This article was originally published on Ferretbrain. I’ve backdated it to its original Ferretbrain publication date but it may have been edited and amended since its original appearance.
Okami is an action RPG for the PS2 in which you play Amaterasu, the Goddess of the Sun, who has incarnated as a white wolf to battle the evil eight-headed dragon, Orochi, and save the village he threatens. And it’s stunningly beautiful. The game is presented in a cel-shaded style which is meant to make everything look like traditional Japanese artwork, and by and large it succeeds. In terms of gameplay, the game is very much set up as a tribute to Zelda – you wander around the map, fight monsters, collect items, and solve puzzles in order to progress.
The major innovation of the game is the Celestial Brush. By hitting a button at any time during the game, you can instantly render the current scene (with the action paused) as an ink drawing, and you can draw on it to make things happen. (For example, if you draw a circle in the sky the Sun comes out). As the game progresses you learn more and more brush techniques with a huge variety of effects. The amount of work they’ve put into this aspect of the game is impressive: if you have the brush technique for controlling water, for example, you can use it with any water source you find in the game, whether you’re trying to do something serious or just splash a nearby character with it. As clever as it is, the brush is occasionally too clever – when you have a lot of techniques it can sometimes be difficult to get the effect you desire, and the “make the wind blow” brush stroke is so fuzzily defined it’s difficult to do consistently – and is similar enough to other brushstrokes that you can make the wind blow by accident a lot.
The advancement system is excellent: since you’re a divine being, you’re expected to behave like one, making the flowers grow, feeding the animals, and helping the people you encounter. Whenever you do something nice for someone – even if that someone is just “nature in general” – their gratitude becomes Praise, which you can use to get more ink pots (which you need to use your Celestial Brush technique), health points, or space in your purse for cash. Unlike a lot of computer RPGs these days, the designers didn’t bother to include an “evil option”: the game is essentially linear, although it has a decent number of side quests, and you only get rewarded for being a nice and helpful doggy. You can be as mean as you like to people, setting them on fire and so forth, but you’ll never make enemies of them, and you can still earn just as much Praise when you help them out. This doesn’t actually feel limiting at all, because it’s clear from the start that this is how the game is set up; wanting to take an evil route in Okami would be like wanting to play a version of Tetris where you don’t have to line up the bricks.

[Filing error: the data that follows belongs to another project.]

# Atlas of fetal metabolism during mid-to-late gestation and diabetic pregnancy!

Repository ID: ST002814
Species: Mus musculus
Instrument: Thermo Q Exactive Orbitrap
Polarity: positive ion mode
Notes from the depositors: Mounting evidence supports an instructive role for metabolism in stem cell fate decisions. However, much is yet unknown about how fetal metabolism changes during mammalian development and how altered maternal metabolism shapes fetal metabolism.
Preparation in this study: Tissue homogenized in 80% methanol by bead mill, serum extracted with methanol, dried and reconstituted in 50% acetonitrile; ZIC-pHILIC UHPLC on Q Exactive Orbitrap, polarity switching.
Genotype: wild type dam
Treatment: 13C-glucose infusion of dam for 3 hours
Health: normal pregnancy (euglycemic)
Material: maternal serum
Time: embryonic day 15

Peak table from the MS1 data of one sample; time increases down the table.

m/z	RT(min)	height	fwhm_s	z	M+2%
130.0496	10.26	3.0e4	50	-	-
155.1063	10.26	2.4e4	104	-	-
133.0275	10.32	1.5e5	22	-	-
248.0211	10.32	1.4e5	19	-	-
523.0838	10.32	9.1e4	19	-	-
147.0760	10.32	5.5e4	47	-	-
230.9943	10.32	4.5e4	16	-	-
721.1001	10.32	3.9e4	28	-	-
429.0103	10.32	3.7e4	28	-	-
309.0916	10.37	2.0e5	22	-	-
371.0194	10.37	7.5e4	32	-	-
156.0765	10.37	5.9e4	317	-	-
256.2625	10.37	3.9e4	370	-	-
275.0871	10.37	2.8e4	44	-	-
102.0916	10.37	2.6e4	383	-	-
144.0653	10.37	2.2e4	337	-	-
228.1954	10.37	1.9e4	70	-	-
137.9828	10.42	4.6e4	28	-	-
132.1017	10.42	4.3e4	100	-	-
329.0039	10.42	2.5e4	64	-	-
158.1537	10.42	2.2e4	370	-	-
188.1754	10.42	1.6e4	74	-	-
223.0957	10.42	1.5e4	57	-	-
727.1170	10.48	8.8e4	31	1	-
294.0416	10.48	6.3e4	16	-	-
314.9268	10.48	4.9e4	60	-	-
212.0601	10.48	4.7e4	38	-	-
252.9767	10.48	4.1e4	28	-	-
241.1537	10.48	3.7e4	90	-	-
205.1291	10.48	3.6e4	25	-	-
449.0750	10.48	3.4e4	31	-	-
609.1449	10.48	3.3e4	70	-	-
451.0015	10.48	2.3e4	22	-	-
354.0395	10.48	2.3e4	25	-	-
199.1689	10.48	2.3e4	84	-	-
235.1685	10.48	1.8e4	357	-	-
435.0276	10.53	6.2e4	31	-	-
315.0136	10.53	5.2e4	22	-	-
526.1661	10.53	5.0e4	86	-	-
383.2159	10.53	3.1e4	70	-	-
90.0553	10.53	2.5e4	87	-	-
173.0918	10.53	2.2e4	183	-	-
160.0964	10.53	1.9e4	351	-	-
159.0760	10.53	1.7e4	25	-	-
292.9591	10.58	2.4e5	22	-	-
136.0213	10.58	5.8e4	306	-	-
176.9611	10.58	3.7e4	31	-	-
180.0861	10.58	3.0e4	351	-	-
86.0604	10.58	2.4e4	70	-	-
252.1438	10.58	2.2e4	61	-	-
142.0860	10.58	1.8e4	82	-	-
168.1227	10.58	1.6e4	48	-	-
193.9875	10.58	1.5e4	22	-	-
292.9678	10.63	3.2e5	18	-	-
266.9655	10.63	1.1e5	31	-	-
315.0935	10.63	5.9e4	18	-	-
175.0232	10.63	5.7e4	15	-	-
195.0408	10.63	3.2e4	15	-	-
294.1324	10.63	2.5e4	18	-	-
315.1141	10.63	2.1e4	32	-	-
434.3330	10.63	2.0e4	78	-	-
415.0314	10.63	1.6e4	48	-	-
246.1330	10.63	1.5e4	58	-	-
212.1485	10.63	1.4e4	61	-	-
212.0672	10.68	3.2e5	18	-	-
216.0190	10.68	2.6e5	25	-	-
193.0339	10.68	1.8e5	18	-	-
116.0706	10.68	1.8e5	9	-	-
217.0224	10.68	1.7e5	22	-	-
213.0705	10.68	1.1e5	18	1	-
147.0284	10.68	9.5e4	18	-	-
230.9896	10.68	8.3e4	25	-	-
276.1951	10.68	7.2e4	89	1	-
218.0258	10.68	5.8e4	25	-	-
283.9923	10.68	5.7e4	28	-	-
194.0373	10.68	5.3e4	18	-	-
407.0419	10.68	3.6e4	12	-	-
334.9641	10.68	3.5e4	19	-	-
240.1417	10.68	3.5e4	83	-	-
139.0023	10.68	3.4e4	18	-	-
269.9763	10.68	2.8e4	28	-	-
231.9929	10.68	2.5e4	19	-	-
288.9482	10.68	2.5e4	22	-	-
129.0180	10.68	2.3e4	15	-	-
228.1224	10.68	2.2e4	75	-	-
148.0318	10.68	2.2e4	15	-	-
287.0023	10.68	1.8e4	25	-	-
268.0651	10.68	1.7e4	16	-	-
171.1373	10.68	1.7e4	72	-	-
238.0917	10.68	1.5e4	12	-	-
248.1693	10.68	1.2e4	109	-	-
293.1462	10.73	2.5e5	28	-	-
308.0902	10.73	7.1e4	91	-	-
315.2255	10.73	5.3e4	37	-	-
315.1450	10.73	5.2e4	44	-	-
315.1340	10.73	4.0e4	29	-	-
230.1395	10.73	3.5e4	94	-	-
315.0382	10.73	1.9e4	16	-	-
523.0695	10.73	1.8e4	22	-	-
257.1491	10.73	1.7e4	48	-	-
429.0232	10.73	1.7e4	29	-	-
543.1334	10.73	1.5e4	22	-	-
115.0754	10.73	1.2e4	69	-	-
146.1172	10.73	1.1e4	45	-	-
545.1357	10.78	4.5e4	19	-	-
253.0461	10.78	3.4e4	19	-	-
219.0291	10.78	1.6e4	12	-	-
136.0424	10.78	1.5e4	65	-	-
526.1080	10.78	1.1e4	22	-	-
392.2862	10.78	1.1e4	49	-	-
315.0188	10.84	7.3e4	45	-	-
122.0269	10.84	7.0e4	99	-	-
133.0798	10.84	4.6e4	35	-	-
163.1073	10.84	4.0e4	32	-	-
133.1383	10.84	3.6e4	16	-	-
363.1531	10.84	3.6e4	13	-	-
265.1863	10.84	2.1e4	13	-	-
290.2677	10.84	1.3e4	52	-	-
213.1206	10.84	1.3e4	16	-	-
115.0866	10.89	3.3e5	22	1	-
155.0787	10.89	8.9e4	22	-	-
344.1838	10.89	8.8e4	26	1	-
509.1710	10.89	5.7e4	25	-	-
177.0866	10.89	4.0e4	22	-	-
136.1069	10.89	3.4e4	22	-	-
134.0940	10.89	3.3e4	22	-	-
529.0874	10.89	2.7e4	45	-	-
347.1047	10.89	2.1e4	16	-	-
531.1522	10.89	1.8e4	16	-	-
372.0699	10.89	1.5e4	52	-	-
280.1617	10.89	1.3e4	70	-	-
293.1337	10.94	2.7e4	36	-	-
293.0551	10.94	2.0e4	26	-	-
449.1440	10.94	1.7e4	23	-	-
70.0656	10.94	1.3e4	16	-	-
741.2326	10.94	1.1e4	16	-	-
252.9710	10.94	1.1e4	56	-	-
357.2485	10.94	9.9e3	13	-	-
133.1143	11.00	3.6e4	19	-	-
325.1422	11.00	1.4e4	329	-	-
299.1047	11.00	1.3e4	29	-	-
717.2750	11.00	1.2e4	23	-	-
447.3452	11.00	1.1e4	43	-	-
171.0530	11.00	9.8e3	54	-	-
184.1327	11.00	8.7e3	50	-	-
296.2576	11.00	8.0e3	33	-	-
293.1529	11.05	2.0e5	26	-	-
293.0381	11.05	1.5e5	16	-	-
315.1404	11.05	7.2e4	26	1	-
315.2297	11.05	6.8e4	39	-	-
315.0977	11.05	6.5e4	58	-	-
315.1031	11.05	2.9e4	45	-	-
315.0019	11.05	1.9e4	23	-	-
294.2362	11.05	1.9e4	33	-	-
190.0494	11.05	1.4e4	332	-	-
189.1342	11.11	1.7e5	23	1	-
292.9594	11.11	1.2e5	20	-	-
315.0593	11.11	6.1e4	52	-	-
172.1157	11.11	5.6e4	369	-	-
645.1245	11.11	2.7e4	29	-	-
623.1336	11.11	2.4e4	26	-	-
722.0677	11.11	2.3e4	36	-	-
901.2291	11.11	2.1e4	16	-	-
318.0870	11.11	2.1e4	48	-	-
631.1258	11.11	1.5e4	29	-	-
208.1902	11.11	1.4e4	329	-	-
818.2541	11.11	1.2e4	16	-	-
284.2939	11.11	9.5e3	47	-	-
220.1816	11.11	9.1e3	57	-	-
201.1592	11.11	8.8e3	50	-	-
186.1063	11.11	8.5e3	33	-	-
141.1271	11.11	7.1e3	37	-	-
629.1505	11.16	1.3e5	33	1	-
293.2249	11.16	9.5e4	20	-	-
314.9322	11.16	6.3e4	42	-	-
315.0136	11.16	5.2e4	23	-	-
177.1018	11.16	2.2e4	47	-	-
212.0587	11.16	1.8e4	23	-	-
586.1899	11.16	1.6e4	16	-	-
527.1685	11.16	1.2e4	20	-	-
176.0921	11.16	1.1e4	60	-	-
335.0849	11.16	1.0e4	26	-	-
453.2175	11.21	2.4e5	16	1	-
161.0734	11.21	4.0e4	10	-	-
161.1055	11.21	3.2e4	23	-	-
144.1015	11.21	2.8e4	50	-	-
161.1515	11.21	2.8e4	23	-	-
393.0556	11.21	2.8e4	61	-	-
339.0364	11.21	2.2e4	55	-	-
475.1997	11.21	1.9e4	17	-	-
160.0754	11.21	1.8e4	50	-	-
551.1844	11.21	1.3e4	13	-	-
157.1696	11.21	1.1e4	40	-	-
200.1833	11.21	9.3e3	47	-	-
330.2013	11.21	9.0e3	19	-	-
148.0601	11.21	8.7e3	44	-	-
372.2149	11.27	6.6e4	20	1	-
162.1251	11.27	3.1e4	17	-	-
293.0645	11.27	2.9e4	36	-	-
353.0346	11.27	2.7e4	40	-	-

There are a few aspects of the game – like Issun, your constantly yattering companion, and the random science fiction elements (or strictly speaking, science fantasy elements – they’ve got an SF aesthetic but they are well and truly rooted in fantasy) that start turning up partway through the game, which at the time look pointless and irritating, but by the end of the game make absolute sense – but of course, just because they make sense and feel good when you finish the game doesn’t mean I wasn’t irritated when they first appeared. Issun, in particular, is singularly useless until you get close to the end: he talks all the time and gives advice when it’s entirely obvious what you need to do, and remains silent when the maddeningly difficult puzzles show up.
But that’s splitting hairs. Okami is the best action RPG I have ever seen, and at this point it’s likely to be the best action RPG ever to be released for the PS2.